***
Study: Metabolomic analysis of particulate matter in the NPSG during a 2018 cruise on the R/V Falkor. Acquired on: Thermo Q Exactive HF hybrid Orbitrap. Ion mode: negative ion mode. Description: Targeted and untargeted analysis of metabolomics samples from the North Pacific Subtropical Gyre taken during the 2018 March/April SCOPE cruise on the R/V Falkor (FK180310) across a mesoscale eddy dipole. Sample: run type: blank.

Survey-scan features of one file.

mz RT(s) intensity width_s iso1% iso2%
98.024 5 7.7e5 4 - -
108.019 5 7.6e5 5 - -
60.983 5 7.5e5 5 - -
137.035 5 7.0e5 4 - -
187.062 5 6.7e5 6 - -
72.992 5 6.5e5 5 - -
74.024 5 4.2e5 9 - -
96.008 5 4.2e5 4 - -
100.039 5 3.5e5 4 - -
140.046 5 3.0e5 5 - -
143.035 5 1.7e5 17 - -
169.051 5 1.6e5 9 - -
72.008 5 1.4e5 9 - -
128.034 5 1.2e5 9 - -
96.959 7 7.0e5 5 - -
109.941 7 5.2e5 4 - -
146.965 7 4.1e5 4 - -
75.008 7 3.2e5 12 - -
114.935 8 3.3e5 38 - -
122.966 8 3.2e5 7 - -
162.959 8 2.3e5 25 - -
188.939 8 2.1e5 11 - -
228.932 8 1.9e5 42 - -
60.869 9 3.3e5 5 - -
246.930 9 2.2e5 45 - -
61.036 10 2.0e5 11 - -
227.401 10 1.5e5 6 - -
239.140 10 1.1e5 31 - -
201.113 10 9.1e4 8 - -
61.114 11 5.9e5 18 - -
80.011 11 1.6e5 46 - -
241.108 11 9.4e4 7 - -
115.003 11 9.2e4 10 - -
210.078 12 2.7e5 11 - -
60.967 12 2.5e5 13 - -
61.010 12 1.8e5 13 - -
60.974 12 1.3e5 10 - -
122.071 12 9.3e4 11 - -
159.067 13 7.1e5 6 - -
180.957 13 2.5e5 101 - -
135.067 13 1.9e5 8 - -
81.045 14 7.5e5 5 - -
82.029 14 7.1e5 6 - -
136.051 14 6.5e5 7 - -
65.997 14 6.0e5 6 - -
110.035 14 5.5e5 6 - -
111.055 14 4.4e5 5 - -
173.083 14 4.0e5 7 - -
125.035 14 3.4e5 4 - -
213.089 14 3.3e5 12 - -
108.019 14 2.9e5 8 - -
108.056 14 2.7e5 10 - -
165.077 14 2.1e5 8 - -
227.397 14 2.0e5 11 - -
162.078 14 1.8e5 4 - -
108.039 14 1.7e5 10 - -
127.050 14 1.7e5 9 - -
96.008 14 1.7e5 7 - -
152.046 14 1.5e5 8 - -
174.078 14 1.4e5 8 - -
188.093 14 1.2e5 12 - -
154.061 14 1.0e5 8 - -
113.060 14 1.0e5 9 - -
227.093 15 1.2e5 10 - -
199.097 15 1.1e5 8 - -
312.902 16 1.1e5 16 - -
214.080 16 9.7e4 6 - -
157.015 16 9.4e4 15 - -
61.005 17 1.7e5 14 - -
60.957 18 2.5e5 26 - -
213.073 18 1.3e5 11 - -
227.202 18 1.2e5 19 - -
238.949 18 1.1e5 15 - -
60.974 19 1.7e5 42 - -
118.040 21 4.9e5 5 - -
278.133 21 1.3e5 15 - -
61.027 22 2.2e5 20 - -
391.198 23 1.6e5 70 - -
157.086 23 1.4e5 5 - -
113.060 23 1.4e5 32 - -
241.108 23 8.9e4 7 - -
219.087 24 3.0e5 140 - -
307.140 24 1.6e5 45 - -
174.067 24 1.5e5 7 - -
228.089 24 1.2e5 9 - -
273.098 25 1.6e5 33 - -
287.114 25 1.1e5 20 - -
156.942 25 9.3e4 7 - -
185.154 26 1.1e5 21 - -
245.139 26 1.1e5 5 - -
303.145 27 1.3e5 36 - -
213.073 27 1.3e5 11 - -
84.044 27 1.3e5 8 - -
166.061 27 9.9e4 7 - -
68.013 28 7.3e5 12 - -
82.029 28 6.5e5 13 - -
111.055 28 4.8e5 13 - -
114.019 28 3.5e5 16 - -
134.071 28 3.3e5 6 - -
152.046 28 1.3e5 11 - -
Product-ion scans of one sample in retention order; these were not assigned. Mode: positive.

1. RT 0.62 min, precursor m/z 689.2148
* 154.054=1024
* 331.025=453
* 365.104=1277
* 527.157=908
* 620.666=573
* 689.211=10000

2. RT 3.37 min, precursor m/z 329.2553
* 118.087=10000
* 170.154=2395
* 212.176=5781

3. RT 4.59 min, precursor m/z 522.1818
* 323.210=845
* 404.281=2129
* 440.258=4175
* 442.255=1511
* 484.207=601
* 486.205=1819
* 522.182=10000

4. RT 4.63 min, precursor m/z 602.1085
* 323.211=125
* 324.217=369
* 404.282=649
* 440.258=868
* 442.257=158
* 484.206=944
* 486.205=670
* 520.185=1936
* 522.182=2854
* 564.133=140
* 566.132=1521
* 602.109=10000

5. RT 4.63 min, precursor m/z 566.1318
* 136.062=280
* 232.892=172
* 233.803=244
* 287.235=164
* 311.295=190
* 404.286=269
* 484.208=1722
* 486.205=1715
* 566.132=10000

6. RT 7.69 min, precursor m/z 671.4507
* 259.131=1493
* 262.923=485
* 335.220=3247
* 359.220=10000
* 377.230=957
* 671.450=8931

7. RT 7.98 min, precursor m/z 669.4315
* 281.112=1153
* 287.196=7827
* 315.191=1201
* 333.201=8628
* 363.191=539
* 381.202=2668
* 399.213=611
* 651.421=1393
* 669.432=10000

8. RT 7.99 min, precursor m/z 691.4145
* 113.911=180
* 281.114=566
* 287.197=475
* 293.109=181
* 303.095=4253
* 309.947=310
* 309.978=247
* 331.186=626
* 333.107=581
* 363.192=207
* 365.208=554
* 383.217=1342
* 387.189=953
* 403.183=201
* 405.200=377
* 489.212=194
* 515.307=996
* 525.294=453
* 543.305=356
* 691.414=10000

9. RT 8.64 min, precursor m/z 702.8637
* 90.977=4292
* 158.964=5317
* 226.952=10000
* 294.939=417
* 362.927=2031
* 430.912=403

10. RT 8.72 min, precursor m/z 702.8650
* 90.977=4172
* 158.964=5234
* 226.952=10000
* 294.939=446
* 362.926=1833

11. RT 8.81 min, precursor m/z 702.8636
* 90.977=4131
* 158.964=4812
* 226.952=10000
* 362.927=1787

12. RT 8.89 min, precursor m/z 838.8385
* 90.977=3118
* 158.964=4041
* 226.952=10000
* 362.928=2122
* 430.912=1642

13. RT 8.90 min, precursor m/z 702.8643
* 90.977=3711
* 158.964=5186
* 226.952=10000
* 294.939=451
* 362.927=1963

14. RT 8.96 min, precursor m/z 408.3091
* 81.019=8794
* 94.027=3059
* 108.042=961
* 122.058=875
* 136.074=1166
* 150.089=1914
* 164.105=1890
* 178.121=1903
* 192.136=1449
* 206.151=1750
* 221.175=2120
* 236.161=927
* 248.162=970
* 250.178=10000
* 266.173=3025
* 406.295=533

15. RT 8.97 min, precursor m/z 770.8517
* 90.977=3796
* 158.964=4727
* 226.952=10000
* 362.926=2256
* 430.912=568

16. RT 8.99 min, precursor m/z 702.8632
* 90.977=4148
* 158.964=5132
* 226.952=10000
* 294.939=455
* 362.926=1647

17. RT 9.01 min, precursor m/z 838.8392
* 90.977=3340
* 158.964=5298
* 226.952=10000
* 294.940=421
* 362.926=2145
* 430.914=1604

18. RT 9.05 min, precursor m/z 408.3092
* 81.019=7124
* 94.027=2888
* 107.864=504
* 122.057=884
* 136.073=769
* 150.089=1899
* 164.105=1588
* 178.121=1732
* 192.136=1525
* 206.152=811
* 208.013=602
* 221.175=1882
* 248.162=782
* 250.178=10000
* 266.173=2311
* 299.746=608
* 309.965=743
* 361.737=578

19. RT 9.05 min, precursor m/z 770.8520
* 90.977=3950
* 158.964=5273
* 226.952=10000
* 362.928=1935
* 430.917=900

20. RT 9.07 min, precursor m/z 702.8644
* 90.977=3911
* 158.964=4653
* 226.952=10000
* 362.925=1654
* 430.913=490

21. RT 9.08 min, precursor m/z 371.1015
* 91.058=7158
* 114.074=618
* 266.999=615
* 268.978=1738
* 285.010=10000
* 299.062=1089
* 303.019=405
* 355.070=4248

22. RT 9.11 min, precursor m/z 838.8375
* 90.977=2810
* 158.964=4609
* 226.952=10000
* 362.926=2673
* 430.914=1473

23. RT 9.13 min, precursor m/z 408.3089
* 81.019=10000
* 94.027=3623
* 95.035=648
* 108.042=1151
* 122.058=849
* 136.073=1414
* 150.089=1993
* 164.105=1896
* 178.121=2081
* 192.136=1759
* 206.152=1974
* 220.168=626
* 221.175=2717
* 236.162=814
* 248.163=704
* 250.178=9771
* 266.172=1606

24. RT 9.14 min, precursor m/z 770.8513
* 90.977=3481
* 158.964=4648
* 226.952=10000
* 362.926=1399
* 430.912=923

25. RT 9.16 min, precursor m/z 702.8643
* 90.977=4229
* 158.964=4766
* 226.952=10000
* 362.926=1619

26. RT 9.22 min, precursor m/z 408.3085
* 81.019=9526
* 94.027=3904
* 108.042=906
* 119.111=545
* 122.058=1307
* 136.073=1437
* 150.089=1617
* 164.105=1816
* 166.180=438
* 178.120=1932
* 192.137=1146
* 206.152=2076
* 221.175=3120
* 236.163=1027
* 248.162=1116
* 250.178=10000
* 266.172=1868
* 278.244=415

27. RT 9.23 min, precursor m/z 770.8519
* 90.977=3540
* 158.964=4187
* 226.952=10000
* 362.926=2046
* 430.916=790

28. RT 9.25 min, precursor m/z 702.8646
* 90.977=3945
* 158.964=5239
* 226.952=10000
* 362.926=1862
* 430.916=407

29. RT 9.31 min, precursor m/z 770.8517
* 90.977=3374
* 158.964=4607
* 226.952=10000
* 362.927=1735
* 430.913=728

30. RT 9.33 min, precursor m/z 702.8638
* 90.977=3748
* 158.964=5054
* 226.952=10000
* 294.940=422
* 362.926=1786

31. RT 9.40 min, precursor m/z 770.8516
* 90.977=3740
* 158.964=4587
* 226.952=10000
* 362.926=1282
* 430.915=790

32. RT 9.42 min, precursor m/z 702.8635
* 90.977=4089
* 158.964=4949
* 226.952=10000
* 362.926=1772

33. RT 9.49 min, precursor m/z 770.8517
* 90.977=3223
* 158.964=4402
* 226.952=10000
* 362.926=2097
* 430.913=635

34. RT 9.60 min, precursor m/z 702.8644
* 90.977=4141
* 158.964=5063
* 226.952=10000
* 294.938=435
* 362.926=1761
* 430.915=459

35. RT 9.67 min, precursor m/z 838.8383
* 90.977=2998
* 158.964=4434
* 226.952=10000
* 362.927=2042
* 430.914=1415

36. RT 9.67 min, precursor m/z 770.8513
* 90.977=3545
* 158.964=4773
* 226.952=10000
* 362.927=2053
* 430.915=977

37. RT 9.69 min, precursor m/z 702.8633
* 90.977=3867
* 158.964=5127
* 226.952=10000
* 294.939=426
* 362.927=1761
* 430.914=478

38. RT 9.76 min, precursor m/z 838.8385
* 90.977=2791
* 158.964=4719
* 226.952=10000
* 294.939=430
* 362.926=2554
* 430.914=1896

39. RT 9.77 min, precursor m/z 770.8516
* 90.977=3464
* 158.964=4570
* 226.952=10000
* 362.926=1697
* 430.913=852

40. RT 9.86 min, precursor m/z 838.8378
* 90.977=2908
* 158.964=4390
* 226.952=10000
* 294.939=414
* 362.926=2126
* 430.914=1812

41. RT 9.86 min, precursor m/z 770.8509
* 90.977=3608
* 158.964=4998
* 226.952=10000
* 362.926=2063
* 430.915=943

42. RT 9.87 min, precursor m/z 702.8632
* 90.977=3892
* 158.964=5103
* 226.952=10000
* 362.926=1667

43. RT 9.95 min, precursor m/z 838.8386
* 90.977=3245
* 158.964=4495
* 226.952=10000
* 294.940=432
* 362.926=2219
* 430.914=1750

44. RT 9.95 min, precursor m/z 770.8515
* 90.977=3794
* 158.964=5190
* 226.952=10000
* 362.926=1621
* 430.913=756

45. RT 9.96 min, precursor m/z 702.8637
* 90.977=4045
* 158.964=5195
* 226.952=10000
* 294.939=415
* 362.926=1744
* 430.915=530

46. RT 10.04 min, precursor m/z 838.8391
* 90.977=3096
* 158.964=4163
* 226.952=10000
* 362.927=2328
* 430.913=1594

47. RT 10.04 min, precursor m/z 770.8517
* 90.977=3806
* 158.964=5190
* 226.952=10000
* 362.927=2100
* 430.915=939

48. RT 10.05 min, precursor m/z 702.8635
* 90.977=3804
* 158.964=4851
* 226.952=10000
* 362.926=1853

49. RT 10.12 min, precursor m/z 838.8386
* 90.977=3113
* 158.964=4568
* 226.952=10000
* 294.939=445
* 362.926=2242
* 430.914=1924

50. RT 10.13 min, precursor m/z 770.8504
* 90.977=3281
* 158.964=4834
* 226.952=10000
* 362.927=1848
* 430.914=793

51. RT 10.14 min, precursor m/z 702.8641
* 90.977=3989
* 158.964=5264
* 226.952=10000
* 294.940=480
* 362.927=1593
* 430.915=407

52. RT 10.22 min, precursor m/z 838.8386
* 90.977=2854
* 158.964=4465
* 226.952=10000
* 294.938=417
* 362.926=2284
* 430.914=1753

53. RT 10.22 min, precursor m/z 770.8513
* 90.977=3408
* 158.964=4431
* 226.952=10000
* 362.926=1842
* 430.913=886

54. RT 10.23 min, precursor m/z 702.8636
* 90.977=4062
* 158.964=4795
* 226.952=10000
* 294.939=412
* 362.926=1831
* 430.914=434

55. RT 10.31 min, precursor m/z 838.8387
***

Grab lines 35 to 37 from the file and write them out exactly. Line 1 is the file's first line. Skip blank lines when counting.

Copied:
241.108 11 9.4e4 7 - -
115.003 11 9.2e4 10 - -
210.078 12 2.7e5 11 - -